How Artists Can Drive Brand Partnerships

2With such a high volume of new music constantly being released, artists and their music have a difficult time breaking through and getting traction among listeners. That said, the upheaval and transformation of the traditional music industry has given the scrappy do-it-yourselfers a chance to succeed with the help of brand partnerships.


Guest post by Maxwell Zotz, director of brand partnerships and artists relations, MAX

With upward of seven million new tracks a year, it’s challenging to break a new artist or song. But here’s the good news: the disruption of the legacy music industry has put artists—especially those on their way up—in control of their own destinies by opening up the universe of brand partnerships. What’s the catch? You’ve got to be creative and willing to hustle.

Articulate your values and understand the value exchange

Traditionally, brand partnerships were audience in exchange for cash. Artists with large enough audiences to attract marketers collected hefty fees, and everyone else was out of luck. Thankfully, the process has changed for the better in several ways.

First, today’s brand partnerships work best when marketers and artists align around shared values. If the artist and brand don’t share the same values, audiences will smell a cynical marketing ploy. But when artists and brands team up around shared values, the connection feels legit, because it is.

As for values, we’re talking about core beliefs that make you who you are. Community is a value. Respect is a value. Chances are if it’s something that fires you up, there’s a core value driving that passion. Marketers are already tuned in to their brand’s values, but for these partnerships to work, artists need to have internal conversations about their values.

Second, while cash is king, it’s not the only thing of value to exchange. Brands can give value to artists by amplifying their current single/album releases, through additional paid media,  or further radio or tour promotion. What it comes down to is timing, and aligning with the artist around those key moments where they appreciate the further amplification and are more open to including a brand partnership in their overall message.  Allowing a brand to align on a release or tour, can reduce an artist’s reliance on a label, or better utilize those backings to impact their career in more unique ways. The key, from the artist perspective, is to think about what you need most and to look for a brand partner that can fulfill that need.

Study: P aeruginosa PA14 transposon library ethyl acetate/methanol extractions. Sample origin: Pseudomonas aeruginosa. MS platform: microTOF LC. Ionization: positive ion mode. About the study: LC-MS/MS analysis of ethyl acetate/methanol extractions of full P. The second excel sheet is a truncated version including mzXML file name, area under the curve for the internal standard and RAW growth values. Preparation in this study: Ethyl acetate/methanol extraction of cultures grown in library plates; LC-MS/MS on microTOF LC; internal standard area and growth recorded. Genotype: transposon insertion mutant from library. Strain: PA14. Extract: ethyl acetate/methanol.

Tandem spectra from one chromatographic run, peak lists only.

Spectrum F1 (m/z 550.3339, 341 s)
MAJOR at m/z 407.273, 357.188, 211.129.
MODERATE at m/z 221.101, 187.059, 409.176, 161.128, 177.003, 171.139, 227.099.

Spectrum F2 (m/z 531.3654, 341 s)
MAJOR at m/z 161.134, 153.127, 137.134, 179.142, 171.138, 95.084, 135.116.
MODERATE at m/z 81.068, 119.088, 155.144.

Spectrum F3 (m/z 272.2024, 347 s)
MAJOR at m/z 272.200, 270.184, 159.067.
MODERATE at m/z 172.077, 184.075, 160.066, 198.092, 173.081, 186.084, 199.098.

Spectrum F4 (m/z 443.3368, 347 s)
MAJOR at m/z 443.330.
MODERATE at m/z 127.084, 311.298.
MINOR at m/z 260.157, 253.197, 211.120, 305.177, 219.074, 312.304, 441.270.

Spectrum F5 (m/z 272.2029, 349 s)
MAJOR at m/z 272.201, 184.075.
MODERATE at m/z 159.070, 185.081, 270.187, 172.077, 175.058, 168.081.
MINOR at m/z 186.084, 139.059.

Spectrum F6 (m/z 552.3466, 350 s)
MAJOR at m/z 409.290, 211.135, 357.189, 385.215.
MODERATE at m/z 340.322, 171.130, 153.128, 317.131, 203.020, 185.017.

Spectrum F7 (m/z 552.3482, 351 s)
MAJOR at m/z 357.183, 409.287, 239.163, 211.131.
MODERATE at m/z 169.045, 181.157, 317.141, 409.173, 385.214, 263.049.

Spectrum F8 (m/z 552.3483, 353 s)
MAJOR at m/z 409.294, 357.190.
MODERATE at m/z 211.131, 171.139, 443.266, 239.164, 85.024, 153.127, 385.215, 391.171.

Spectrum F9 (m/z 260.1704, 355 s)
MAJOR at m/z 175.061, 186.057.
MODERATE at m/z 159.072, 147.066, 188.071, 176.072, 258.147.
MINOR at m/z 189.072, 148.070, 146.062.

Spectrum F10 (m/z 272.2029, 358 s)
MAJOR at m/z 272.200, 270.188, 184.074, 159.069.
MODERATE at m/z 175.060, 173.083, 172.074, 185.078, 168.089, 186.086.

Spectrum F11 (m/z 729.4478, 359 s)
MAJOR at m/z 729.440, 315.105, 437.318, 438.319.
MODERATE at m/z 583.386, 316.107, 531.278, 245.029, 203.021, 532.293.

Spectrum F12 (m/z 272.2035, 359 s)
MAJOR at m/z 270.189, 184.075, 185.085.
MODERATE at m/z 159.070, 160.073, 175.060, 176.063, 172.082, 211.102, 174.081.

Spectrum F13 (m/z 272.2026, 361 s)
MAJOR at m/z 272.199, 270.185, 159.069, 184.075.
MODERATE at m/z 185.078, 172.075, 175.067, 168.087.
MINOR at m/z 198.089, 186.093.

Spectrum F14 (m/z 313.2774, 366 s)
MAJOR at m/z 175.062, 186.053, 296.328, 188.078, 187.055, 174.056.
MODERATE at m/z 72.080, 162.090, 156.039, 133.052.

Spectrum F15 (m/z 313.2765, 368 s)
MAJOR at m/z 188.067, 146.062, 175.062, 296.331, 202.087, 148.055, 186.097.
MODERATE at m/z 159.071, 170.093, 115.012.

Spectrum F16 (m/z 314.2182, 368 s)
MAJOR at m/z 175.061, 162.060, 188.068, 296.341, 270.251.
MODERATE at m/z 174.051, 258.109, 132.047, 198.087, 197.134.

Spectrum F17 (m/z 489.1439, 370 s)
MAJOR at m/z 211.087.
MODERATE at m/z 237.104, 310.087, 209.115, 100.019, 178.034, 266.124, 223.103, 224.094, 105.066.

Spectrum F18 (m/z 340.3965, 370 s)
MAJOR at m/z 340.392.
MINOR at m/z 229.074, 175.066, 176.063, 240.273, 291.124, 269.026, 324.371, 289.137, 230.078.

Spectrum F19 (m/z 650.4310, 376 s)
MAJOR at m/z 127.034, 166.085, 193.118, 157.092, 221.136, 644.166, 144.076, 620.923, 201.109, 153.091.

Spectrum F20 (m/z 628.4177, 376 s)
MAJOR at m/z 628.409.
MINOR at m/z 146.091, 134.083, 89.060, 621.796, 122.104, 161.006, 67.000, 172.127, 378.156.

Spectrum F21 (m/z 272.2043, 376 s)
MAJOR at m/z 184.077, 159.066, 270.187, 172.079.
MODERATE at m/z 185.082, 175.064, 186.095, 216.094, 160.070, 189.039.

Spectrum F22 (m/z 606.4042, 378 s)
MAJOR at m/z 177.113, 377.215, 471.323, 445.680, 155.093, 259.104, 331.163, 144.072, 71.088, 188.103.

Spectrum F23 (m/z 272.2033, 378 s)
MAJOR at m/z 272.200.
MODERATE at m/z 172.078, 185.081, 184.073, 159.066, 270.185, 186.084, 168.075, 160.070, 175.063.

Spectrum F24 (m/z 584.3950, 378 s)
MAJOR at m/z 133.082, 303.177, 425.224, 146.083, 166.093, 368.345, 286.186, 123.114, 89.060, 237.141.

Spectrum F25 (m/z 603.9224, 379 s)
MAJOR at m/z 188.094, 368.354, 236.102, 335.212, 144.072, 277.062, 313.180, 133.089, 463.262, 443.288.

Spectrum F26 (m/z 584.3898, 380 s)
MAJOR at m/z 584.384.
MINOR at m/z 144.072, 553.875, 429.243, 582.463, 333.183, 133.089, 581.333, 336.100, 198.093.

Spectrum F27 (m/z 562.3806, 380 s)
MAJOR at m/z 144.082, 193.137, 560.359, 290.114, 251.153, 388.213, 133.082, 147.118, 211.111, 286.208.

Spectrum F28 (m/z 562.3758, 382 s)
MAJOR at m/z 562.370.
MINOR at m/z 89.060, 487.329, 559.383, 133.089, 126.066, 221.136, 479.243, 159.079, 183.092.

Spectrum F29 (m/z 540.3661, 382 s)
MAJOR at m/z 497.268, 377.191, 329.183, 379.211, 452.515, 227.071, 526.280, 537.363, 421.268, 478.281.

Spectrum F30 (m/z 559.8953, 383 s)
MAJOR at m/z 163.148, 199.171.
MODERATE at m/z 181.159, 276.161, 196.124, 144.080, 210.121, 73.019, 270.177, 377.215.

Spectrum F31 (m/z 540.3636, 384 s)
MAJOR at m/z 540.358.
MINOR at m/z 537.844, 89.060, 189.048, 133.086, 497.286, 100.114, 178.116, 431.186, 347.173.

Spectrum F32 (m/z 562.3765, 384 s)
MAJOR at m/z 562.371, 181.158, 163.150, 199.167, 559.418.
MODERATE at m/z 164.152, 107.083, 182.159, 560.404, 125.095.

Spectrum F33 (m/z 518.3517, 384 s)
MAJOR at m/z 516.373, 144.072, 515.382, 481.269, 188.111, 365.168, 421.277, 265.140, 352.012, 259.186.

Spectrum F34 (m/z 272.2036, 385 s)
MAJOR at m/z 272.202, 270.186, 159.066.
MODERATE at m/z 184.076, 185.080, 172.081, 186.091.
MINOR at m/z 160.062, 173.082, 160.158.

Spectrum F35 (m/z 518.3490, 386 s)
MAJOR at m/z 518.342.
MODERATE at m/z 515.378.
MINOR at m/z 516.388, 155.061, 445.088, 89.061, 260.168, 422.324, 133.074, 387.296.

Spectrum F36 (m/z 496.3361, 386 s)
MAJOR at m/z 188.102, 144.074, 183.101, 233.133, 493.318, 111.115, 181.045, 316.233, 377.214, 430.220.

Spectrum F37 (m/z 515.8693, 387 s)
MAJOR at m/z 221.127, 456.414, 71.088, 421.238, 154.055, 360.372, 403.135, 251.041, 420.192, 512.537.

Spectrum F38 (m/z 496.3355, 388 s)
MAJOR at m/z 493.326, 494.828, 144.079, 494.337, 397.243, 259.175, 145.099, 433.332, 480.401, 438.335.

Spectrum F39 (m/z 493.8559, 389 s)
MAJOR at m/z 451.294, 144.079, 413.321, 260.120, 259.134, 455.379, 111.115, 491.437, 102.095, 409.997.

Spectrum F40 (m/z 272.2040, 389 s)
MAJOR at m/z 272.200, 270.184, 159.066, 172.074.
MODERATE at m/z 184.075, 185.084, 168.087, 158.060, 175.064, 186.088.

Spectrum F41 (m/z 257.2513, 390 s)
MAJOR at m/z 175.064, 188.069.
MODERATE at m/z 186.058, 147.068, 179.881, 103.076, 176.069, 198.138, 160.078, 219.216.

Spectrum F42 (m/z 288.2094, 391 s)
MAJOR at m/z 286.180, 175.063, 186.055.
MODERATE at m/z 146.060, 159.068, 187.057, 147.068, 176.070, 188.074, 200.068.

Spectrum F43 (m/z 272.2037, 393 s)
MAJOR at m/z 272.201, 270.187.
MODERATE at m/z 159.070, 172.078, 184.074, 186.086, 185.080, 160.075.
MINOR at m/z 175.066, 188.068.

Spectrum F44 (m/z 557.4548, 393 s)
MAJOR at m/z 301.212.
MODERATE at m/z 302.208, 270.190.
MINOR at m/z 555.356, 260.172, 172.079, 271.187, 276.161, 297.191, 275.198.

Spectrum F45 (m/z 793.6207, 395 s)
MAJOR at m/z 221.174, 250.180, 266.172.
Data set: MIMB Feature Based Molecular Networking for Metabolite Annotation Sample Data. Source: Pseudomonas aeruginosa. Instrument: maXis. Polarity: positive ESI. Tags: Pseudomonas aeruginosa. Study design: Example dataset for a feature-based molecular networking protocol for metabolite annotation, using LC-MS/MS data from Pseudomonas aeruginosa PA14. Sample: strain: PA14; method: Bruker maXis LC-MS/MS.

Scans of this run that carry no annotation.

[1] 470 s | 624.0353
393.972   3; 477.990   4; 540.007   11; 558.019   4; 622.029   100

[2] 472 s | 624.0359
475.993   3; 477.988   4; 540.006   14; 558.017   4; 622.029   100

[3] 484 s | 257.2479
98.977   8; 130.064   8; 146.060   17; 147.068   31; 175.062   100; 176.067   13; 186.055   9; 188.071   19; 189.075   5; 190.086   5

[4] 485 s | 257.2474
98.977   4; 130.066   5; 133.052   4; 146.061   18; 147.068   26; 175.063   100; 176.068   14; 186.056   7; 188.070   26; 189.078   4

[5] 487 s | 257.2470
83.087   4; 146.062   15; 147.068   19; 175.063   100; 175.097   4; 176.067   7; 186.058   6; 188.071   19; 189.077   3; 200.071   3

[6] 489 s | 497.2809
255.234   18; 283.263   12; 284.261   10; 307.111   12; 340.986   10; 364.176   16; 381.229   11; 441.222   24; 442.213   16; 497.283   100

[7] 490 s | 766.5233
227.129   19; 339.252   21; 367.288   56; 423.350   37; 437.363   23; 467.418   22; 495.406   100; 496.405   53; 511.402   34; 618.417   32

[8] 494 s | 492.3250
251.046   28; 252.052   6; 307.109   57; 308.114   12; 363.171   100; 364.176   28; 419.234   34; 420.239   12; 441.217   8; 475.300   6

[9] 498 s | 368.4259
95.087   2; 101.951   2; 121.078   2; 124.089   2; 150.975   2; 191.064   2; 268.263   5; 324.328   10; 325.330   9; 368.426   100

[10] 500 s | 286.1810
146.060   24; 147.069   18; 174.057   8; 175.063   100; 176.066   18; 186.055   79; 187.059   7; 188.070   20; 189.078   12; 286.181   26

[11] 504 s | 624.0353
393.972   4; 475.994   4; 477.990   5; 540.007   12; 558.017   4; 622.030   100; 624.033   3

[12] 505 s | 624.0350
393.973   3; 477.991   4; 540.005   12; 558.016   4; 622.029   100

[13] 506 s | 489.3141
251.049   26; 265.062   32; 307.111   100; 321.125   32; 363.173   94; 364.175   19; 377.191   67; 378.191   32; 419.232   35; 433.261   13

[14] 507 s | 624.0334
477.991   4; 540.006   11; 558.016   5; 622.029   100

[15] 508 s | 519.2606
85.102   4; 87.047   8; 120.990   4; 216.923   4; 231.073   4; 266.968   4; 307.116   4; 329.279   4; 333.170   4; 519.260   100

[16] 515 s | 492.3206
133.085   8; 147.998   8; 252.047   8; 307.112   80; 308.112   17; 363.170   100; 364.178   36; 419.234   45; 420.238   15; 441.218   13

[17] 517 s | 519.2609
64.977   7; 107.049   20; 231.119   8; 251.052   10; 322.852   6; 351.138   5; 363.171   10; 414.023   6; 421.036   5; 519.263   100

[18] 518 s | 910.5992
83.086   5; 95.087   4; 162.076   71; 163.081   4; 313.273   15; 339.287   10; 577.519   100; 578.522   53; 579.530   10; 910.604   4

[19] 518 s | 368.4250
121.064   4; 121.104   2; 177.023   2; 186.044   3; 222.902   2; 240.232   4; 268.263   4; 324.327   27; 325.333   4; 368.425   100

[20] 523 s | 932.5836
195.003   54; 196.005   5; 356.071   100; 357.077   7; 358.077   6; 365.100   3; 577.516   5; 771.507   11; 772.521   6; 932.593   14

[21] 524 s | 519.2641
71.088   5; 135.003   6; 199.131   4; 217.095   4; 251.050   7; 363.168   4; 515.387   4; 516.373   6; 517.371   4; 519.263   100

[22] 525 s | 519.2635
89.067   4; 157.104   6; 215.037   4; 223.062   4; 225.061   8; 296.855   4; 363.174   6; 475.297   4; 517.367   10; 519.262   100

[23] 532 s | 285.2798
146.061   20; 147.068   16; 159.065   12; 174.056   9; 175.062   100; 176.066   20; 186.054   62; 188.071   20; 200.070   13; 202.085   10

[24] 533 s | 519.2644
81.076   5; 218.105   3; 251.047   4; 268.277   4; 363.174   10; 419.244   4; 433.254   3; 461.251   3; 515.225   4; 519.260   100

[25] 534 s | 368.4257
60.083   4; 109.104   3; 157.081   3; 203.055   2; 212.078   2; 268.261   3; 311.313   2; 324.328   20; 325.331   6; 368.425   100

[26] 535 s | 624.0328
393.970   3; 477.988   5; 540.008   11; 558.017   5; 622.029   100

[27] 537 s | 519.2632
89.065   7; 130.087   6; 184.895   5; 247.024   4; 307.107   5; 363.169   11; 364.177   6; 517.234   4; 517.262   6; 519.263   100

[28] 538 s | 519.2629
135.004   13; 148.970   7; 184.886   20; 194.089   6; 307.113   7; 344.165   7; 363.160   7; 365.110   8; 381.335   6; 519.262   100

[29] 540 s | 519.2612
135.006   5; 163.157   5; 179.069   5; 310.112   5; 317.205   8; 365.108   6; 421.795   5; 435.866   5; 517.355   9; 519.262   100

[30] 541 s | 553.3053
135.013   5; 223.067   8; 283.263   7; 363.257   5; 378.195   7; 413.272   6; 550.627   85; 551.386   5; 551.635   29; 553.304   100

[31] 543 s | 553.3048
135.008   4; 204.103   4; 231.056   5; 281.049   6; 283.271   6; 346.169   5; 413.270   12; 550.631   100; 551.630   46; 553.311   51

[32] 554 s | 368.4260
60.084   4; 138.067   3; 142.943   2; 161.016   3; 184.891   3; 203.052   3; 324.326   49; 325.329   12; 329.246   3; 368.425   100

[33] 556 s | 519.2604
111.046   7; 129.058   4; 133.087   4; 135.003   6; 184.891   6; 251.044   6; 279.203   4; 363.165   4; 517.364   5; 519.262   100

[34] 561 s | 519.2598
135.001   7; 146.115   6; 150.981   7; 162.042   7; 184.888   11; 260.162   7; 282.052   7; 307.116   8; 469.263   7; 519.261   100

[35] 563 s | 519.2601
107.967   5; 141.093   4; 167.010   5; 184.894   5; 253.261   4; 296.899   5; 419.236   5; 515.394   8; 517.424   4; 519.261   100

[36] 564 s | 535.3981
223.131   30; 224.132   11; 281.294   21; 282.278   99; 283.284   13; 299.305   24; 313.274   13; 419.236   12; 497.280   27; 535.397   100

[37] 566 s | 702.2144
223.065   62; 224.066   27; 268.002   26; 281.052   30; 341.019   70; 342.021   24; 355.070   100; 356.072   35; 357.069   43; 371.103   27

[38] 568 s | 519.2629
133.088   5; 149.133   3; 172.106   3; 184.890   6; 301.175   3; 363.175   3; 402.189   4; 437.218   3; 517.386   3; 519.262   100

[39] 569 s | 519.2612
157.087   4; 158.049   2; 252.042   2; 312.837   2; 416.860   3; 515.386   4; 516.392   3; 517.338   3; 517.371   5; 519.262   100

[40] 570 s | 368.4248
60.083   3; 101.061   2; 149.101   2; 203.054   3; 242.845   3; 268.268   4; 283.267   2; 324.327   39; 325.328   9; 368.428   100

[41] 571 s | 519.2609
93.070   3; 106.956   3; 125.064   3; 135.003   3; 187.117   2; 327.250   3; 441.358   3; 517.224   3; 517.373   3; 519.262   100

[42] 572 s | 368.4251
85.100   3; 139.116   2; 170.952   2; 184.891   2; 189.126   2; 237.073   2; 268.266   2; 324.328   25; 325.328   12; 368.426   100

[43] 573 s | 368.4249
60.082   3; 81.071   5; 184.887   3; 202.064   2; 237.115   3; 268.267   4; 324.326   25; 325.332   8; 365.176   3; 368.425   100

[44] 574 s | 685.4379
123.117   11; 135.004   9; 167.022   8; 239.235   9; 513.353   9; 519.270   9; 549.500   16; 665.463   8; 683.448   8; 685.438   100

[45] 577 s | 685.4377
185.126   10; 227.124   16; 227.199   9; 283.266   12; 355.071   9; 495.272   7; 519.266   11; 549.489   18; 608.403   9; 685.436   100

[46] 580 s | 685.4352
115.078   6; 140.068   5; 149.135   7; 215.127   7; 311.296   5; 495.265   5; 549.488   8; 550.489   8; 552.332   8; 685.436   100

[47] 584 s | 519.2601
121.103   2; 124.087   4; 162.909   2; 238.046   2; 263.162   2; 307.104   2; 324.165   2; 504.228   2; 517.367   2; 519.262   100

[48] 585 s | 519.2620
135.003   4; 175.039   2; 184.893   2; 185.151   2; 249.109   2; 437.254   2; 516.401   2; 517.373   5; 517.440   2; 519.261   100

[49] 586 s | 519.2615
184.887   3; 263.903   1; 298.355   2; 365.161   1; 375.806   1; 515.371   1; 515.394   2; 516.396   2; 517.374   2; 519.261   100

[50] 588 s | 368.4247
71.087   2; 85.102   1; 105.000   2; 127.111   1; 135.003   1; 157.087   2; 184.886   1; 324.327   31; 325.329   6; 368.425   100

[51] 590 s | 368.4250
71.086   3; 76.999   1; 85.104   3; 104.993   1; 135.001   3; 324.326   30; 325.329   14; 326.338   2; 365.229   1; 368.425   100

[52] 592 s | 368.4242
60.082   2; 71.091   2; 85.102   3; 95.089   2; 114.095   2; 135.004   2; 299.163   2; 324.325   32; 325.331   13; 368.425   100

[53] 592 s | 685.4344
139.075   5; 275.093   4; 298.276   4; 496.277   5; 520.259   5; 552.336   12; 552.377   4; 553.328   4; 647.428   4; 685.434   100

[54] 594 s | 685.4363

2Authenticity is everything in both marketing and music

When brands put marketing muscle into breaking an artist, consumers discover the artist and the brand together, making for very powerful connection. But that connection must be real. To a fan’s ear, a forced or inauthentic ad is as painful as sound system feedback. From the marketer’s perspective, inauthentic sponsorships don’t perform. Artists must seek partnerships with brands they respect, and they must believe in the brand’s message. My favorite brand partnership of 2018, Crocs & Post Malone, was based supremely on the artist’s authentic and organic love of the product. The brand was able to identify and align with that, and his rockstar lifestyle, in an impactful way, that made the “cool kids” rethink the comfortable footwear again.

There are more brand partnerships than you realize

There’s a common misconception that brands only work with the biggest names, and that when they do, it’s about slapping their logos on a tour bus. In fact, it’s the most entrepreneurial artists who earn brand partnerships. Look at independent artist Chance The Rapper and his alignment with the 80+ year old Kit Kat brand in a way that didn’t compromise his value but rather amplified his creative outlook.

Any artist with a measurable audience has something valuable to offer. Thanks to social media, artists can take the initiative and reach out to brands directly to make their own deals happen. In other words, artist don’t have to hit it big and then wait around for an ad agency to call their manager. Instead, artists can make their own deals where none existed by thinking creatively about what they have to offer and then hustling to put that value proposition in front of the right partner. That might sound daunting, but if you break it down to its essentials (creativity and hustle), artists are actually playing to their strengths here. If an artist organically puts it out there his or her authentic love for a brand and organic use of the product daily, it’s likely it will be placed on their radar in a matter of time.

Emerging artists hit a brand sweet spot

Brands that invest in music in meaningful ways are looking for deeper connections with artists and their audiences. By investing in that relationship, brands position themselves to help fans discover new music and artists. But discovery only makes sense for emerging artists—because they’re the ones that need the support.

That’s why emerging artists hit a brand sweet spot. They over-deliver on a marketer’s investment because an emerging artist’s relationship with their fans is incredibly personal. When an artist loves a brand, their fans don’t just know about it, they feel it. So when an artist works with the right brand partner, they aren’t just exchanging value, they’re creating it—for brands that want to connect with consumers, for fans that want to discover new music, and for the artist, who needs more than just talent and hustle to blow up their music.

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